Living with Risk Daily Briefing – March 31

Published on March 31, 2020 / Leer en español

Center for a New Economy

Edited by
Sergio M. Marxuach


Four things you should know today

1) Trump administration extends federal social distancing guidelines

The Trump administration has issued new guidelines for social distancing and extended their duration until April 30. Apparently, the president changed his mind after a prolonged meeting with his public health advisors, who warned him that the total death toll could be as high as 200,000 in the United States, even with the imposition of additional social distancing guidelines. In general, however, federal leadership has been weak on this issue. This situation has forced state and local officials to step up, issuing their own state-level mandates and local ordinances. Which is perhaps as it should be, as state and local officials have better knowledge of local conditions, but it has complicated both the enforcement of and compliance with the new rules.

2) The surveillance state and state capacity

Raúl Santiago-Bartolomei, CNE Research Associate, has been analyzing the complex issue of how states increase their capacity to act in an emergency and the potential abuse of technology for unlawful state surveillance, a particularly timely topic for these times.

One of the essential measures to stop the COVID-19 outbreak is contact tracing to identify other individuals who have potentially been infected with the virus, in order to isolate or treat them and thus avoid the subsequent spread. In many countries, technology is being used to monitor and track the movement of infected people and their closest contacts, especially through the analysis of cell phone data. Although the use of mobile phone data for public health endeavors is not a new proposal, it is no less true that it raises serious questions about individual privacy and the abuse of the state’s power.

Although a state of emergency can facilitate a greater restriction of individual rights for a common good, in particular those related to free mobility, it should not serve as a carte blanche for the government to abuse a situation that is clearly exceptional. The use of information technology can facilitate a transition to a surveillance state. In fact, there are examples where the state, assisted by private companies, abuses its power, including episodes of discrimination and oppression when using computer technology under exceptional circumstances. Not falling into a surveillance state in the midst of this pandemic requires transparent governance, where accountability mechanisms are identified and criteria and results are disclosed when making decisions that involve the use of information technology.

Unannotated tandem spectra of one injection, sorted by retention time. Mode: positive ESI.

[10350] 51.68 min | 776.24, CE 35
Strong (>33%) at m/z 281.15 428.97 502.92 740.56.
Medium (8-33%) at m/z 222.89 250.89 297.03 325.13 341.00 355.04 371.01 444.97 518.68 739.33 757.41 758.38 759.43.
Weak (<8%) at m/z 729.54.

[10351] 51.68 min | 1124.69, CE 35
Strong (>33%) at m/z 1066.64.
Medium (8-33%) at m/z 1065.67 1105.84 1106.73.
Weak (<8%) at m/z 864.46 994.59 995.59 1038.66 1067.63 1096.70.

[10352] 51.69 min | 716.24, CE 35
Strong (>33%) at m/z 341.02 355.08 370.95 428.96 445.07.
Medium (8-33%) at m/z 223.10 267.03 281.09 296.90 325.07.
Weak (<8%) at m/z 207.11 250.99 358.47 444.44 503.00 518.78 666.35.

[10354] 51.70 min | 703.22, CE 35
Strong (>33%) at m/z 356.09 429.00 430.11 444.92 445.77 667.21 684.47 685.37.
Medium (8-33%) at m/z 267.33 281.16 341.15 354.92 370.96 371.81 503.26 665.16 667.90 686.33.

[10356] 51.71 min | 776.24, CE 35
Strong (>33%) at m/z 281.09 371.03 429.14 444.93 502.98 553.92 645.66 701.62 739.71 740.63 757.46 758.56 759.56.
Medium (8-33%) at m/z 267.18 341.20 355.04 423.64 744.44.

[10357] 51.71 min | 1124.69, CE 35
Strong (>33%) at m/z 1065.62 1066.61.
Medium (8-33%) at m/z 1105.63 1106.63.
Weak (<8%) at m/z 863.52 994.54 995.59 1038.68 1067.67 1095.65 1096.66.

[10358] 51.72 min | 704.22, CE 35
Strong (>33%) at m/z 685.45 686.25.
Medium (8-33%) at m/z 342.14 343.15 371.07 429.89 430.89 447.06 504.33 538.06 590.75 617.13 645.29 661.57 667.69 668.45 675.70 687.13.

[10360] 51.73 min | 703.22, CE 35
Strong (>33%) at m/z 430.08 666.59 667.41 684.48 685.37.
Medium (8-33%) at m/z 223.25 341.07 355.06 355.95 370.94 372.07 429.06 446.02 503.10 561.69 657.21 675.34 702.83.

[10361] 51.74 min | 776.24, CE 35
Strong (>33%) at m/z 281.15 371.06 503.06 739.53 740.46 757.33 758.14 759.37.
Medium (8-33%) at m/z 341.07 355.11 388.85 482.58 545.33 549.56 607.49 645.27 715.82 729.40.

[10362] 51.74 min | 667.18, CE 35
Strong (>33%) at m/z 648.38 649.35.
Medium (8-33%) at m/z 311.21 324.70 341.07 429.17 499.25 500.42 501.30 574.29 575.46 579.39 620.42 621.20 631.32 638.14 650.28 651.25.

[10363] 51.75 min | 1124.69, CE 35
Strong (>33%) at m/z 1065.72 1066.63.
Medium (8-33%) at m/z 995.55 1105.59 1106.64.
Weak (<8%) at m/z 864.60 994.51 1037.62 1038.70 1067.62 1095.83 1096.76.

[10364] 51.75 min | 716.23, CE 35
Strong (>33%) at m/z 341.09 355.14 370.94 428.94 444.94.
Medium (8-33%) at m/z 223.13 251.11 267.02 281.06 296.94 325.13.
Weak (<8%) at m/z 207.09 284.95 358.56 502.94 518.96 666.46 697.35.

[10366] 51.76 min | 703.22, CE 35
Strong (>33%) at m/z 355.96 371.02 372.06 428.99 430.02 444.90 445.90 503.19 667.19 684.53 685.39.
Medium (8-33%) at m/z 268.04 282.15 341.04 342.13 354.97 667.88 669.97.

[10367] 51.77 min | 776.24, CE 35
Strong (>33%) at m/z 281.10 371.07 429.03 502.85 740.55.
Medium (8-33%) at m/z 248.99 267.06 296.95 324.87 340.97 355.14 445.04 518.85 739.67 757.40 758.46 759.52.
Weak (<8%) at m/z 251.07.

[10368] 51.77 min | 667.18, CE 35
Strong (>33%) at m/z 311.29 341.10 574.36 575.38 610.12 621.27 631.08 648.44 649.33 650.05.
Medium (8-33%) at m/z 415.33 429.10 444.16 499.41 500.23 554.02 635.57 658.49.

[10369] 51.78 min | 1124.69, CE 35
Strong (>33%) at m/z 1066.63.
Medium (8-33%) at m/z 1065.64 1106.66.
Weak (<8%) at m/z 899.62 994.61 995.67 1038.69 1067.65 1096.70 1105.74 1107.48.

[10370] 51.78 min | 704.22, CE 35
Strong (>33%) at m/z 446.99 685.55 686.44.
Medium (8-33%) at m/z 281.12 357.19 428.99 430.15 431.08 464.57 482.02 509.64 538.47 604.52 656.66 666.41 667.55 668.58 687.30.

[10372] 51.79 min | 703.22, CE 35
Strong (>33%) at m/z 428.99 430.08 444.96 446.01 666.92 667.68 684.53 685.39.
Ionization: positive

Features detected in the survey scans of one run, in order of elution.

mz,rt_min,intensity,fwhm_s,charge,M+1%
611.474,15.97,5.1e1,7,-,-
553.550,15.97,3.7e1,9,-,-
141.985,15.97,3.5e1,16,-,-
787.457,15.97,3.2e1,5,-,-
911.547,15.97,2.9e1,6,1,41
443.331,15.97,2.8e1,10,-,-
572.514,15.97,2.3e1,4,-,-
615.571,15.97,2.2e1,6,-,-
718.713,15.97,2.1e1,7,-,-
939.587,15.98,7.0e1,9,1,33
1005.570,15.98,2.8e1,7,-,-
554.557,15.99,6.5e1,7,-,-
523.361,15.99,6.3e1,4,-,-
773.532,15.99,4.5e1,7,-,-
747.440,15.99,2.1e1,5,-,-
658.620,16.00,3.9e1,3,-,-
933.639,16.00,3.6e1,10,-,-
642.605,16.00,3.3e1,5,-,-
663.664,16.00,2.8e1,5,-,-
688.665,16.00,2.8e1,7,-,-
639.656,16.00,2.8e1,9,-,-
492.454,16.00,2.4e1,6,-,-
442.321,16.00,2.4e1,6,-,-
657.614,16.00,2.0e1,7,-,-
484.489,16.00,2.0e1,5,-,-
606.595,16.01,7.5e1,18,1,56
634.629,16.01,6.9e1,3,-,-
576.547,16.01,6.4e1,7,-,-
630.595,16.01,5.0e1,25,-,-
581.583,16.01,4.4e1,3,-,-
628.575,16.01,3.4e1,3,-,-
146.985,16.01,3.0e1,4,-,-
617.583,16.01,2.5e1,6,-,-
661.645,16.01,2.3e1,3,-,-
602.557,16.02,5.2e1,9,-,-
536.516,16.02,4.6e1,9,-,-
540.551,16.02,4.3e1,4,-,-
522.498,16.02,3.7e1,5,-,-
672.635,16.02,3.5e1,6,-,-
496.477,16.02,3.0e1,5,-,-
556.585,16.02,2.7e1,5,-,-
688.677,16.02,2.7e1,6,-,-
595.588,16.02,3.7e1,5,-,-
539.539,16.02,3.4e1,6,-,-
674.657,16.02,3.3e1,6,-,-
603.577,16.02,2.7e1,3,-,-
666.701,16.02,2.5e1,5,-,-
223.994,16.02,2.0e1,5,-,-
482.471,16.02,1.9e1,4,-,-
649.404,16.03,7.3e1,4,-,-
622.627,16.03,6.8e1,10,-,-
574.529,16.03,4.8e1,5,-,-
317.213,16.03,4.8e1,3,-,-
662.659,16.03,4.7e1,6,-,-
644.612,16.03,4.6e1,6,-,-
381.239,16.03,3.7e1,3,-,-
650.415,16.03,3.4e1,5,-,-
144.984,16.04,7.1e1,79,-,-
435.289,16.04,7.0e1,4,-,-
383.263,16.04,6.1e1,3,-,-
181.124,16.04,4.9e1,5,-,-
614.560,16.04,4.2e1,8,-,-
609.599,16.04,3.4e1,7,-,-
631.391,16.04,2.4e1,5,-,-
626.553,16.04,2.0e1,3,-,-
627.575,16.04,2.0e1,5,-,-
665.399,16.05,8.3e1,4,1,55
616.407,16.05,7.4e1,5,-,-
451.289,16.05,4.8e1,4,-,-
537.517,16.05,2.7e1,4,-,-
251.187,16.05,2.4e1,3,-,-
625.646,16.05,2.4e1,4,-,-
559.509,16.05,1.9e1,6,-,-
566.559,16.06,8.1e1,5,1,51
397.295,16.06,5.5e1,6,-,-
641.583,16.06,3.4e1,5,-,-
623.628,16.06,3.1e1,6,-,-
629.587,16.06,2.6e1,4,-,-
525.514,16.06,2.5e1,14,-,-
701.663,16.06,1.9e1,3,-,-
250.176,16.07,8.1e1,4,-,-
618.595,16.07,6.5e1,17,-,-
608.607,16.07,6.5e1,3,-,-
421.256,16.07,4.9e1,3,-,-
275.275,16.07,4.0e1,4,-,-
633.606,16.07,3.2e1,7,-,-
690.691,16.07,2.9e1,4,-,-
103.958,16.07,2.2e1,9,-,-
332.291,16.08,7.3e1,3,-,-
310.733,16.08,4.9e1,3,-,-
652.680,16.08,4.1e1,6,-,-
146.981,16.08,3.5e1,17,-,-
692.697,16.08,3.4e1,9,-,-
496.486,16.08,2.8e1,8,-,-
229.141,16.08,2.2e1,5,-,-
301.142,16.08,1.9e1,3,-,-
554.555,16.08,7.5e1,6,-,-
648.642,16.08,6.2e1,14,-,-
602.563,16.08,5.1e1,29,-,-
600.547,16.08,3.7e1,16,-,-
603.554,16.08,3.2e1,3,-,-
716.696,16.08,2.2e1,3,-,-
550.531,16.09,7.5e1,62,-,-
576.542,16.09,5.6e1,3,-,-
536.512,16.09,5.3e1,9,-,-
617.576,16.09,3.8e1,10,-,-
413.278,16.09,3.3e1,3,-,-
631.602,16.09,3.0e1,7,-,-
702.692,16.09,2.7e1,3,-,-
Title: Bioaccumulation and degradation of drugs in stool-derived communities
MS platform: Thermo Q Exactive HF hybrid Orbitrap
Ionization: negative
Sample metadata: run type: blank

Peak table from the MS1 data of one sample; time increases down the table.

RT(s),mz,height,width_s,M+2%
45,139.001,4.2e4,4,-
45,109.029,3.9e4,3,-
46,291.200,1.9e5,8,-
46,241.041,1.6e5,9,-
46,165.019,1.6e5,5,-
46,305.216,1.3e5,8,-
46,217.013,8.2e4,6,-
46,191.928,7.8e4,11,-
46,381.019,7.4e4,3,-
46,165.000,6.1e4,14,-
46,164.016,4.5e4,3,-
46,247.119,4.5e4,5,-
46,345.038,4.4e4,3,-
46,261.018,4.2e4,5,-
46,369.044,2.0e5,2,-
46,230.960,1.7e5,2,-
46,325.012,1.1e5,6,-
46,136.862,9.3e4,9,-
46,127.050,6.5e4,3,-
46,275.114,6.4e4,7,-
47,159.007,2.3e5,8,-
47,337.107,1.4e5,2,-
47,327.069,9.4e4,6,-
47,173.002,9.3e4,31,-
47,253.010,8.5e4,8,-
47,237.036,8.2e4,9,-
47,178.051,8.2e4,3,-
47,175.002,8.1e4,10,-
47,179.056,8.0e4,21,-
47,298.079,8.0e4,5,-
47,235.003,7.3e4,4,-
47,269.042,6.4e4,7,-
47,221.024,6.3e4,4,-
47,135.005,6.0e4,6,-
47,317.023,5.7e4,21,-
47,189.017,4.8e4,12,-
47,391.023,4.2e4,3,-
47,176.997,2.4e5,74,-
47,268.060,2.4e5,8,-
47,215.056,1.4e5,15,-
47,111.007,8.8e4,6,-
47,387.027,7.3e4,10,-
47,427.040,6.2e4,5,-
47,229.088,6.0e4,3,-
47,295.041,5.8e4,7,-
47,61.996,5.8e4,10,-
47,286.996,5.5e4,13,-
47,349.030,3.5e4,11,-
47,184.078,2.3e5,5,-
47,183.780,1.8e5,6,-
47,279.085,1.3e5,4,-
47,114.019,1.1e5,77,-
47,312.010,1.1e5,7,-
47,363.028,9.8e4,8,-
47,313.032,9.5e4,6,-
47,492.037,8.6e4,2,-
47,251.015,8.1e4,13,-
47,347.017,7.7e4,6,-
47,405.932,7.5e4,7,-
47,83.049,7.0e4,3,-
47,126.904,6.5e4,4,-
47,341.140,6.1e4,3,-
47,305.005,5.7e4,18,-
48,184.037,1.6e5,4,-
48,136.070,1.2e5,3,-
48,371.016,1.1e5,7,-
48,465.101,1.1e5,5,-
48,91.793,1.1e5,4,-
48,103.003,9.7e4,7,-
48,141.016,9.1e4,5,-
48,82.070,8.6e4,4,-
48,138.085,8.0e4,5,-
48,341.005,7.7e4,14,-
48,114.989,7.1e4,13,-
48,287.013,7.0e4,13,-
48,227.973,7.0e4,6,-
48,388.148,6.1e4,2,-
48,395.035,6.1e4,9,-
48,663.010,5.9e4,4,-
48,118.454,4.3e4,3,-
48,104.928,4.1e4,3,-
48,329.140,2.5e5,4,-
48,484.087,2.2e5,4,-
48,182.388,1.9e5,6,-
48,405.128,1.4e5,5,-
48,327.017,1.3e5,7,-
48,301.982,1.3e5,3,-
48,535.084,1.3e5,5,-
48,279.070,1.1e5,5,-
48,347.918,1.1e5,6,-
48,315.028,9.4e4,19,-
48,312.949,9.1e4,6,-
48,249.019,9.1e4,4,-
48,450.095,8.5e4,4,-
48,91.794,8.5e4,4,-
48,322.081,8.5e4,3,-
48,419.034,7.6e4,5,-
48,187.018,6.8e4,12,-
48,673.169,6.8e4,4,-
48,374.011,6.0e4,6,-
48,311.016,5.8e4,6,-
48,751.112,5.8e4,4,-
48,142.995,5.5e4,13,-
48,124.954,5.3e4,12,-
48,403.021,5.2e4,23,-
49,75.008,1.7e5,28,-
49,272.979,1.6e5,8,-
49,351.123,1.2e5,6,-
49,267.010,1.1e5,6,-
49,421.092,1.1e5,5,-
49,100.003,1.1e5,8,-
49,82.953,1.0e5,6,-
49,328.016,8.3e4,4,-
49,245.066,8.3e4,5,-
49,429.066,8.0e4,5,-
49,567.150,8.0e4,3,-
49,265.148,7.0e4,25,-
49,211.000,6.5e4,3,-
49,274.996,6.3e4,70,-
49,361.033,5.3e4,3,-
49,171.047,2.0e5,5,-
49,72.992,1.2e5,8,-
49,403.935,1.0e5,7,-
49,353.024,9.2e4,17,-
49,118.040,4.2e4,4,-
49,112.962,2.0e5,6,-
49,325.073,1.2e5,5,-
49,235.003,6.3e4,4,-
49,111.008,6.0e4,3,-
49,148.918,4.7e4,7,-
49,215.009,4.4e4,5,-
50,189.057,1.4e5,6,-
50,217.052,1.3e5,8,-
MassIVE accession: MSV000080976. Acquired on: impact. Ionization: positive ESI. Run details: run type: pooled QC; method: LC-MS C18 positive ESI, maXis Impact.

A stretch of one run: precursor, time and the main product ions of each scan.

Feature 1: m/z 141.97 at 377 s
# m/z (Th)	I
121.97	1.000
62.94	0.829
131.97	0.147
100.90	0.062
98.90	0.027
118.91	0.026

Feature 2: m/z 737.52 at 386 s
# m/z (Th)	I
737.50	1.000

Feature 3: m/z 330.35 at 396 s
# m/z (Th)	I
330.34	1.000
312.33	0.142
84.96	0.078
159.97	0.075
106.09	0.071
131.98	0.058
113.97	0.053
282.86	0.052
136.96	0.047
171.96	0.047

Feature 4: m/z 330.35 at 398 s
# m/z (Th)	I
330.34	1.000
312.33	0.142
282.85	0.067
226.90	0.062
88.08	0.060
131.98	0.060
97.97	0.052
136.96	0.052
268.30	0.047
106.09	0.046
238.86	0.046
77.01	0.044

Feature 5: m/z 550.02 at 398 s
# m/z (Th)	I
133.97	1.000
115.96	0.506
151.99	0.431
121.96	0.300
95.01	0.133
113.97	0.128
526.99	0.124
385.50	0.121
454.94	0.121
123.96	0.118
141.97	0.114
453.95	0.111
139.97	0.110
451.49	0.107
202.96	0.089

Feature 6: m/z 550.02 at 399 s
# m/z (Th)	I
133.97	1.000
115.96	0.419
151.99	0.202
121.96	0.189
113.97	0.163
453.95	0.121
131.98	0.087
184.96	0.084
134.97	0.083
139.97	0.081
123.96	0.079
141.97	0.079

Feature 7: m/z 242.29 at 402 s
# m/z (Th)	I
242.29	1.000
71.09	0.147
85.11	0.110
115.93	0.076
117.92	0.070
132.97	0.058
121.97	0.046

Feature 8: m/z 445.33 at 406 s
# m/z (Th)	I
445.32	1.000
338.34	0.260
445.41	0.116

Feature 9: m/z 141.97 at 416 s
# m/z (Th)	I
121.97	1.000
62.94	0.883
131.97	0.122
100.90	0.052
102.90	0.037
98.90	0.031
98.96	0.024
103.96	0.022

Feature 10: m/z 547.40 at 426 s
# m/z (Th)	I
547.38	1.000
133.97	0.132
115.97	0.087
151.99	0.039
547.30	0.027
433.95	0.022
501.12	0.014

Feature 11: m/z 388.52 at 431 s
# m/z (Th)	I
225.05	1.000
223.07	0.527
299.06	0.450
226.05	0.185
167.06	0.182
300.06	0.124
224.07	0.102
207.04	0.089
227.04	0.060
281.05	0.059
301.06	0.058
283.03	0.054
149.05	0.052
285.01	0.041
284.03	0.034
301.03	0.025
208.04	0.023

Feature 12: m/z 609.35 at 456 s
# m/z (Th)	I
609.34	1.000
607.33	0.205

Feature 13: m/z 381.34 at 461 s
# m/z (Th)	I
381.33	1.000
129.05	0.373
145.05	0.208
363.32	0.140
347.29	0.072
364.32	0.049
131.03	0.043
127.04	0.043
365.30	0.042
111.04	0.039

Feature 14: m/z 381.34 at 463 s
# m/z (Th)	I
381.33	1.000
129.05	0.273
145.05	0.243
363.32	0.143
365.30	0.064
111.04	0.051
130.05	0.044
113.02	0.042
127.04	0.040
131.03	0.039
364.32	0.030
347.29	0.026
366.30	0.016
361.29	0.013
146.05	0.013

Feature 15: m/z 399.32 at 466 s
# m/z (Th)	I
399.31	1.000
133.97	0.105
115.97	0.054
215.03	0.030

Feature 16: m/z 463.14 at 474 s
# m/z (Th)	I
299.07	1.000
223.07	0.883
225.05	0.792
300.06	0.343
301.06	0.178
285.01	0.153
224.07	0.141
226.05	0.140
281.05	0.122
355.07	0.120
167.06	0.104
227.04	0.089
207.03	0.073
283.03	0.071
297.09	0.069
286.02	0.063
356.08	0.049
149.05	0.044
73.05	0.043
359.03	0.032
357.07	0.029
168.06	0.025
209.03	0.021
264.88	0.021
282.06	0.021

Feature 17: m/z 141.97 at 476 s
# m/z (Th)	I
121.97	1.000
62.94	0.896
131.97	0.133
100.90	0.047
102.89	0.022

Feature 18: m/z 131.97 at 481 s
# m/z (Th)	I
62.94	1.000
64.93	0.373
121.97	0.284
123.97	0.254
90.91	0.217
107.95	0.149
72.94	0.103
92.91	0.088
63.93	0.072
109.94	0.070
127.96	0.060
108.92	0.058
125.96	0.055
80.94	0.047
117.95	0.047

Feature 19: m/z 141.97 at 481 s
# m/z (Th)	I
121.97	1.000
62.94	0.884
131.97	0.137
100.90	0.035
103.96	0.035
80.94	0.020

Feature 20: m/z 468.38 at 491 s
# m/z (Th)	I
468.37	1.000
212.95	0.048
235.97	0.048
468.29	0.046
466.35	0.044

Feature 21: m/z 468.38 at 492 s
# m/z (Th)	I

This debate, however, should not be confused with stale concerns over “the size of the government.” Debates about “sizes of governments” have been more ideological and less empirical, and have led to the dismantling of public health systems that have been deprived of the ability to adequately address this pandemic, including Puerto Rico’s.

Japan, South Korea, Singapore, China, and the Scandinavian countries have the state capacity to learn, adapt, and respond quickly and effectively to the spread of COVID-19, precisely because they have maintained a well-funded and robust public health infrastructure.

Read more: Mobile Network Data for Public Health: Opportunities and Challenges – Frontiers in Public Health

3) University of Washington develops web-based app to monitor hospital capacity by state

The Institute for Health Metrics and Evaluation (“IHME”), affiliated with the University of Washington School of Medicine, has developed a web-based application that makes projections for the date of peak resource use in each state, including ICU beds and ventilators. The model also projects the deaths per day and total deaths related to COVID-19.

Projections for the United States
(Source: IHME)

The IHME also released a study describing its methodology and principal findings, which are summarized below:

  • “Compared to licensed capacity and average annual occupancy rates, excess demand from COVID-19 at the peak of the pandemic in the second week of April is predicted to be 64,175 total beds and 17,309 ICU beds.
  • At the peak of the pandemic, ventilator use is predicted to be 19,481.
  • The date of peak excess demand by state varies from the second week of April through May.
  • We estimate that there will be a total of 81,114 deaths from COVID-19 over the next 4 months in the US.
  • Deaths from COVID-19 are estimated to drop below 10 deaths per day between May 31 and June 6.”

The full text of the study can be found here.

4) Universities have a crucial role in fighting the COVID-19 pandemic

As demonstrated in the prior paragraph, universities and research institutes have an important role to play in this world-wide fight—from developing epidemiological models to designing cheap and effective ventilators. We shouldn’t forget that Puerto Rico has an excellent engineering school in Mayaguez, and world-class researchers at the UPR School of Medicine and in the School of Public Health. In our view, these resources should be used intensively during the current crisis and any cuts to the University of Puerto Rico’s budget should be rescinded so it can function at full capacity during the crisis.

Quote of the Day

If I can stop one Heart from breaking
I shall not live in vain
If I can ease one Life the Aching
Or cool one Pain.

—Emily Dickinson

This is the end of today’s briefing.
Stay safe and well informed!